Q: I've started leaking urine when I laugh or run, and I just can't hold it as long as I used to. What can I do to reverse this trend? — Janine G., Chicago
A: Over 25 million American adults contend with urinary incontinence — about 80% are women, and most are 50 or older. In fact, the National Poll on Healthy Aging found that 43% of women in their 50s and early 60s experience urinary incontinence, and 51% of those 65-plus do. Triggers include coughing or sneezing for 79% of those with the condition; having to go immediately — and unstoppably — affects 64%; 49% say they leak when they laugh; and 37% say it happens while exercising.
On average, women wait six and a half years after their symptoms appear to get a diagnosis, and men are even slower to address the problem. That's a shame, because 80% of the time there are solutions! So make an appointment with a urologist to discuss your symptoms.
Remedies: Pelvic floor muscle training, using Kegel exercises daily, is a powerful tool. Go to Sharecare.com and search for "How can I do a proper Kegel exercise." You'll find Dr. Mike's in-depth directions for women and men.
Bladder training is also helpful; it allows you to extend the time between bathroom visits and learn to program when you need to urinate (check out www.ucsfhealth.org/education/bladder-training for instructions).
Other at-home remedies include:
n Losing weight, if you need to. It takes pressure off the bladder.
n Eliminating beverages with caffeine, carbonation and alcohol, which may irritate the bladder or urethra.
n Treating constipation if it's a frequent problem; you can start by eating higher-fiber foods.
n Getting plenty of physical activity. The Nurses' Health Study found that middle-aged women who were most physically active were least likely to develop incontinence.
n Quitting smoking!
If necessary, your doctor can suggest medications and minimally invasive procedures to stem the flow. We hope you'll take steps immediately to find solutions.
Q: I've been taking migraine medications for years. While they've helped, I'm always looking for ways to reduce my dependence on them. Are there any alternative approaches? — Joelle D., Montclair, New Jersey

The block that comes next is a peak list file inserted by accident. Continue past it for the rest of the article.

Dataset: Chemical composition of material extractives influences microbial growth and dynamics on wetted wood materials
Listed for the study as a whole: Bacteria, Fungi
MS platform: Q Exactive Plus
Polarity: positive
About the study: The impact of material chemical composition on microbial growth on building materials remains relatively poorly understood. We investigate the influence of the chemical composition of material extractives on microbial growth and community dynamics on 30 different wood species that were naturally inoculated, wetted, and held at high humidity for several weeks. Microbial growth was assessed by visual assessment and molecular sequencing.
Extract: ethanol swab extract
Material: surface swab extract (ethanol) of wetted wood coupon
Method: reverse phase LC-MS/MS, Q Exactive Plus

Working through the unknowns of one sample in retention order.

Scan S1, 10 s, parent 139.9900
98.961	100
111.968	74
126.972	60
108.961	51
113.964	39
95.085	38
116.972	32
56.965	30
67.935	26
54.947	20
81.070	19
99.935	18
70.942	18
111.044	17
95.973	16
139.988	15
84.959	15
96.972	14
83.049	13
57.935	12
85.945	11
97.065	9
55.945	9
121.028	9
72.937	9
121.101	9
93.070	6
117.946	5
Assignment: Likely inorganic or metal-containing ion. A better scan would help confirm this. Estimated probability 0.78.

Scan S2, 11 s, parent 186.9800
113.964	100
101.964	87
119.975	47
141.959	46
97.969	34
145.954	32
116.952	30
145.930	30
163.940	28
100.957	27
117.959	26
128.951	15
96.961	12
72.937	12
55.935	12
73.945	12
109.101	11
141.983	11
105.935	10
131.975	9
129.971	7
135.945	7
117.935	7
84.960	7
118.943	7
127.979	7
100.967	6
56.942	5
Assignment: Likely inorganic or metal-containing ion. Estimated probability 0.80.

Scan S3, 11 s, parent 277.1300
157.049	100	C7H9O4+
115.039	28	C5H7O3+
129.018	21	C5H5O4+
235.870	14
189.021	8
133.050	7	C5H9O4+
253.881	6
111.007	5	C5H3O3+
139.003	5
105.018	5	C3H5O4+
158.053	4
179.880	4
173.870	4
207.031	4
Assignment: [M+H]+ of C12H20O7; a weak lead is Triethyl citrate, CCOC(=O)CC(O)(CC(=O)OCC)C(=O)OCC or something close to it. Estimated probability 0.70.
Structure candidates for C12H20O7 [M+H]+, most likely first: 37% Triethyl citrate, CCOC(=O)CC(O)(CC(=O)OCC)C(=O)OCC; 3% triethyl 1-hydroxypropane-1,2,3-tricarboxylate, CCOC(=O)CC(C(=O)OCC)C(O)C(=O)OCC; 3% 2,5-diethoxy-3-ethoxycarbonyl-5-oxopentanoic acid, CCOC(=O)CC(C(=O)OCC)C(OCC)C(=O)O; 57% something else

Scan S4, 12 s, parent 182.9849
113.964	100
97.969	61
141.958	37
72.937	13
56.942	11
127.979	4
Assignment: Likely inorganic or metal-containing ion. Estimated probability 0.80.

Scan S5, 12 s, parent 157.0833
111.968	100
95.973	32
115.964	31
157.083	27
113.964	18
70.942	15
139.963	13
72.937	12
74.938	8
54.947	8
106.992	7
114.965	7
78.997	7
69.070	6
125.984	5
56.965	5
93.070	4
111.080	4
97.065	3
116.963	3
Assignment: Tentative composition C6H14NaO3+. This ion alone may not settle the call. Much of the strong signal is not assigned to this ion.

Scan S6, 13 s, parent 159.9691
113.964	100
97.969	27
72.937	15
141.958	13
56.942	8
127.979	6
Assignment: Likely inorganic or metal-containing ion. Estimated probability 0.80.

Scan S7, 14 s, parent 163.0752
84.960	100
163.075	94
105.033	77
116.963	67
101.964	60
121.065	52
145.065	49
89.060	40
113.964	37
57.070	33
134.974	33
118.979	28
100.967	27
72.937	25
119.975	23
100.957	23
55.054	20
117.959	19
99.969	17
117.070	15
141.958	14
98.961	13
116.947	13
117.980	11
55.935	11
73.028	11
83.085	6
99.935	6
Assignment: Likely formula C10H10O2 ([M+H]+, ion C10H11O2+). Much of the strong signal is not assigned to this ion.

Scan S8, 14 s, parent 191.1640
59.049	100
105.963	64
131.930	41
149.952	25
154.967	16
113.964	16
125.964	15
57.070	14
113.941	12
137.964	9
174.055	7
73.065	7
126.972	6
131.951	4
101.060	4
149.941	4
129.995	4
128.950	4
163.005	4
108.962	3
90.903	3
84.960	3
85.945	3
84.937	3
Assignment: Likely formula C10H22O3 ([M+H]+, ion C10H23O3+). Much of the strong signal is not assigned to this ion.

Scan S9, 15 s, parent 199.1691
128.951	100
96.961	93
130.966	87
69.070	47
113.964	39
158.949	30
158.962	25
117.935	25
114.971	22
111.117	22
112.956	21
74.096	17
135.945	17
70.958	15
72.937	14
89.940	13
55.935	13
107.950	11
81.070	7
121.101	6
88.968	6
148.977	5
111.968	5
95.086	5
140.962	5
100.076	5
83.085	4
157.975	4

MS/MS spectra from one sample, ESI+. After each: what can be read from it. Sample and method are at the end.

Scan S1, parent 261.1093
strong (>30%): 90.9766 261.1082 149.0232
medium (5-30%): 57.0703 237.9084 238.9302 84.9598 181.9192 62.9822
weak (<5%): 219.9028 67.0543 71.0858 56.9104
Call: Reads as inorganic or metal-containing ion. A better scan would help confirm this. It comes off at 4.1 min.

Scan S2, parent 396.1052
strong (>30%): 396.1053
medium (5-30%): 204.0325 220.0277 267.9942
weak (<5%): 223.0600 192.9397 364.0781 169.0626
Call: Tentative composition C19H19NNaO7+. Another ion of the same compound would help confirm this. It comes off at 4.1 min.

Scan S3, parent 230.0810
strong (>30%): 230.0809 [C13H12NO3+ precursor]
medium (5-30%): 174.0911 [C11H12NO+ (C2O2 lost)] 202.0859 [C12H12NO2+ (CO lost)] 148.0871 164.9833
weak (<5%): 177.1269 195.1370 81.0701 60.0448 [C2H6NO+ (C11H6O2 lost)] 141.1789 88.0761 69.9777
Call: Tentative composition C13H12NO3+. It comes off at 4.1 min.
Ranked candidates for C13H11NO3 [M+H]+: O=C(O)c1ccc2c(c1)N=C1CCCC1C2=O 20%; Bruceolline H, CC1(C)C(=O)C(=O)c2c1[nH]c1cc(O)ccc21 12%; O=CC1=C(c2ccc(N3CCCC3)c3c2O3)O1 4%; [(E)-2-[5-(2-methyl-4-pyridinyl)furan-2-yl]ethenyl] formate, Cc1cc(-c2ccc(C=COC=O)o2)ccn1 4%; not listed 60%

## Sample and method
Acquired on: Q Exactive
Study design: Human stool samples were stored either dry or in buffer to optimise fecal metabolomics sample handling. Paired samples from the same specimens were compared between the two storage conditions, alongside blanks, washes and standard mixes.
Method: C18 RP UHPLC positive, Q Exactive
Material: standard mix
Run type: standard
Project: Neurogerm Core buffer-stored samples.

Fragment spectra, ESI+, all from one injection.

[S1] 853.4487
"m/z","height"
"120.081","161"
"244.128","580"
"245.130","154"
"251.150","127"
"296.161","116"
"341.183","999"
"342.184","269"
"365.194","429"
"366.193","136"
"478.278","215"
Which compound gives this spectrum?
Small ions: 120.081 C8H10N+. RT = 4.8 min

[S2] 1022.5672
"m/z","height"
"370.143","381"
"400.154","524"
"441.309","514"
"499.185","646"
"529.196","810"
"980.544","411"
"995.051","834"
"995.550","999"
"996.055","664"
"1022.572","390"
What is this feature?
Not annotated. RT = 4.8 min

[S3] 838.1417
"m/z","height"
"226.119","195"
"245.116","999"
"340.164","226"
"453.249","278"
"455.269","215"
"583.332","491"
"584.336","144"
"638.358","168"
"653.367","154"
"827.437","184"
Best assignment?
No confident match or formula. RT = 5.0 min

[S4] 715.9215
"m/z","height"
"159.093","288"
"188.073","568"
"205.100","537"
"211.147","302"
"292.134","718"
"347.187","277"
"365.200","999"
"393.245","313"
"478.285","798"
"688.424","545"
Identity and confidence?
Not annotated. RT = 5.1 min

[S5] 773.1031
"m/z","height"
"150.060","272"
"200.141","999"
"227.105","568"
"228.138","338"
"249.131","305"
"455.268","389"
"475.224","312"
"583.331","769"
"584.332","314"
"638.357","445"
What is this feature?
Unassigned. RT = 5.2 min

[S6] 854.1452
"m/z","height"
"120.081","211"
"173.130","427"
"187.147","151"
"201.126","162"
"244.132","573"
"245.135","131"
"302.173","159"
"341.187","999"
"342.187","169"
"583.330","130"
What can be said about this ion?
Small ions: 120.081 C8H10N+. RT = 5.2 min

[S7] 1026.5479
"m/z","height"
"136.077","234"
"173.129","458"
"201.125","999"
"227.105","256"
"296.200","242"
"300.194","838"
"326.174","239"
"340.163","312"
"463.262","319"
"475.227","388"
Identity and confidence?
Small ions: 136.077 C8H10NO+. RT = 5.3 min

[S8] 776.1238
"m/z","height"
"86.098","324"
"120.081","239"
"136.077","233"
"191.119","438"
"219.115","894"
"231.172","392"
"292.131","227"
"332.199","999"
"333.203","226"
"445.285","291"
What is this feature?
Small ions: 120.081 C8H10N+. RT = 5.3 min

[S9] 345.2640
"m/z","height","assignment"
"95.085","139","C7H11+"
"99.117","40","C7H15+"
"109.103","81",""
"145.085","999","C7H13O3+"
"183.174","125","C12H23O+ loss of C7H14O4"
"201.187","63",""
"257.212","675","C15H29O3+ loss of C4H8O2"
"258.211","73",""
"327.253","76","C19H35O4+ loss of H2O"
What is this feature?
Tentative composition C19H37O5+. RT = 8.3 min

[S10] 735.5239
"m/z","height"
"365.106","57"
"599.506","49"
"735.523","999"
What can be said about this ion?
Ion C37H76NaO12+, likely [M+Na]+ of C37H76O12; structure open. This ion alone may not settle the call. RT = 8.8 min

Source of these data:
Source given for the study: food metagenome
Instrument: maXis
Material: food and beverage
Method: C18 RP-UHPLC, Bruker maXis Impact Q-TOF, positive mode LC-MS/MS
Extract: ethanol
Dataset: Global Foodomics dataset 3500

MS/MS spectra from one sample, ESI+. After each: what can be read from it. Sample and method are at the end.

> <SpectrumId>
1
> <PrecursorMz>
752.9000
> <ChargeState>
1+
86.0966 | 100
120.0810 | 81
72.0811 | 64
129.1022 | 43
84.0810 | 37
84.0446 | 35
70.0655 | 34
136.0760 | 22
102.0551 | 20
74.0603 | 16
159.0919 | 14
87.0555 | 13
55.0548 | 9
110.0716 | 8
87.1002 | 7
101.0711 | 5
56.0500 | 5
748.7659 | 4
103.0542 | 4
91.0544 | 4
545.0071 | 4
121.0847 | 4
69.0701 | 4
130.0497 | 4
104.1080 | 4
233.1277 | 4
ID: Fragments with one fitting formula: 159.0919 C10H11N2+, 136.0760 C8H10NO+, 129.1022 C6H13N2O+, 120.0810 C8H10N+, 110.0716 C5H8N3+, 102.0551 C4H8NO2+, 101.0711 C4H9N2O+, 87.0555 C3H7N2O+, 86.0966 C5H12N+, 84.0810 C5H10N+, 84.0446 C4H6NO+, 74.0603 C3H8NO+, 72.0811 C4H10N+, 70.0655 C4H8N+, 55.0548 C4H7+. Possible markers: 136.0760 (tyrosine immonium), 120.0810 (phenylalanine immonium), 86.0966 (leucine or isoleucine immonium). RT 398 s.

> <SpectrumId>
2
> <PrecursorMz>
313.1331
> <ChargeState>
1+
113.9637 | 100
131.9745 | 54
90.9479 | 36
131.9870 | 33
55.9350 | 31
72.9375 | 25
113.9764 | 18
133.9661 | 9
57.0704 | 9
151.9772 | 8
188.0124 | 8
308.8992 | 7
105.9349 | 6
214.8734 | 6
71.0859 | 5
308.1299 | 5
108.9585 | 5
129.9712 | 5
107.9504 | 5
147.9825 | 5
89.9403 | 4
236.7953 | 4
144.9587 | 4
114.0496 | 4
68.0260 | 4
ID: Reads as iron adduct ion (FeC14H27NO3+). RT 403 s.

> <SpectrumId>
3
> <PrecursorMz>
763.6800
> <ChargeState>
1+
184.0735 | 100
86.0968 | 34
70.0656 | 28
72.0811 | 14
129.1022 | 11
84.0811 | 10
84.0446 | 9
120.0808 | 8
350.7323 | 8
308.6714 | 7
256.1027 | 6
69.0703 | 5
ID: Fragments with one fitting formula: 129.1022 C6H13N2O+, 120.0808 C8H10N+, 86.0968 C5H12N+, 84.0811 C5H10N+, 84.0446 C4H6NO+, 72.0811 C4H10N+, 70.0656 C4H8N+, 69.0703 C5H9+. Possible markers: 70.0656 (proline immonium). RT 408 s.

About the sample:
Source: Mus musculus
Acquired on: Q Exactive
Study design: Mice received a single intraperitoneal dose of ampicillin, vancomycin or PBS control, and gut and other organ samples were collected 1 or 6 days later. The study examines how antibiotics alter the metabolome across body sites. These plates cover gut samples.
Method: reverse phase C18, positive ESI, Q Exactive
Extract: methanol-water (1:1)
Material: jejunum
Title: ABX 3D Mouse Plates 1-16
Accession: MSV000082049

A: The arsenal of medications that are now available to both prevent and treat migraine headaches is impressive, and has done a lot to reduce the number of days a month that people are knocked off their feet. But, like you, Joelle, many people are looking for holistic ways to manage the pain and dodge some of the medications' side effects, such as fatigue, nausea, difficulty thinking, weight gain, depression and even dizziness, muscle weakness and chest pressure.
Overall, 1 in 5 U.S. women have migraine headaches, as do 1 in 16 men and 1 in 11 children. It's estimated that the economic toll tops $13 billion annually. Clearly, talking with your doc about incorporating alternative treatments into your therapy is a smart move.
Here's one very interesting approach: A new study published in Neurology found that when yoga is used as an add-on therapy with medication it can slash the number of headache days and the amount of medication needed. In a group of participants taking medication and doing yoga, headache frequency fell from 9.2 headaches a month to 4.7, and they decreased their medication intake by 57% after three months. The medication-only group went from 7.7 headaches monthly to 6.8 and decreased their medication intake by 12%. Both groups were also given counseling on lifestyle changes that can help (and you should try), including getting adequate sleep, eating meals at scheduled times and exercising.
If you want to try yoga, the routine was a one-hour yoga instruction that included breathing and relaxation exercises and postures three days a week for one month. Then, at-home practice was for five days a week for two months. It is certainly worth trying, so you can say "O-m-m-m" instead of "Ouch!"
Mehmet Oz, M.D. is host of "The Dr. Oz Show," and Mike Roizen, M.D. is Chief Wellness Officer and Chair of Wellness Institute at Cleveland Clinic. To live your healthiest, tune into "The Dr. Oz Show" or visit sharecare.com.
(c)2020 Michael Roizen, M.D. and Mehmet Oz, M.D.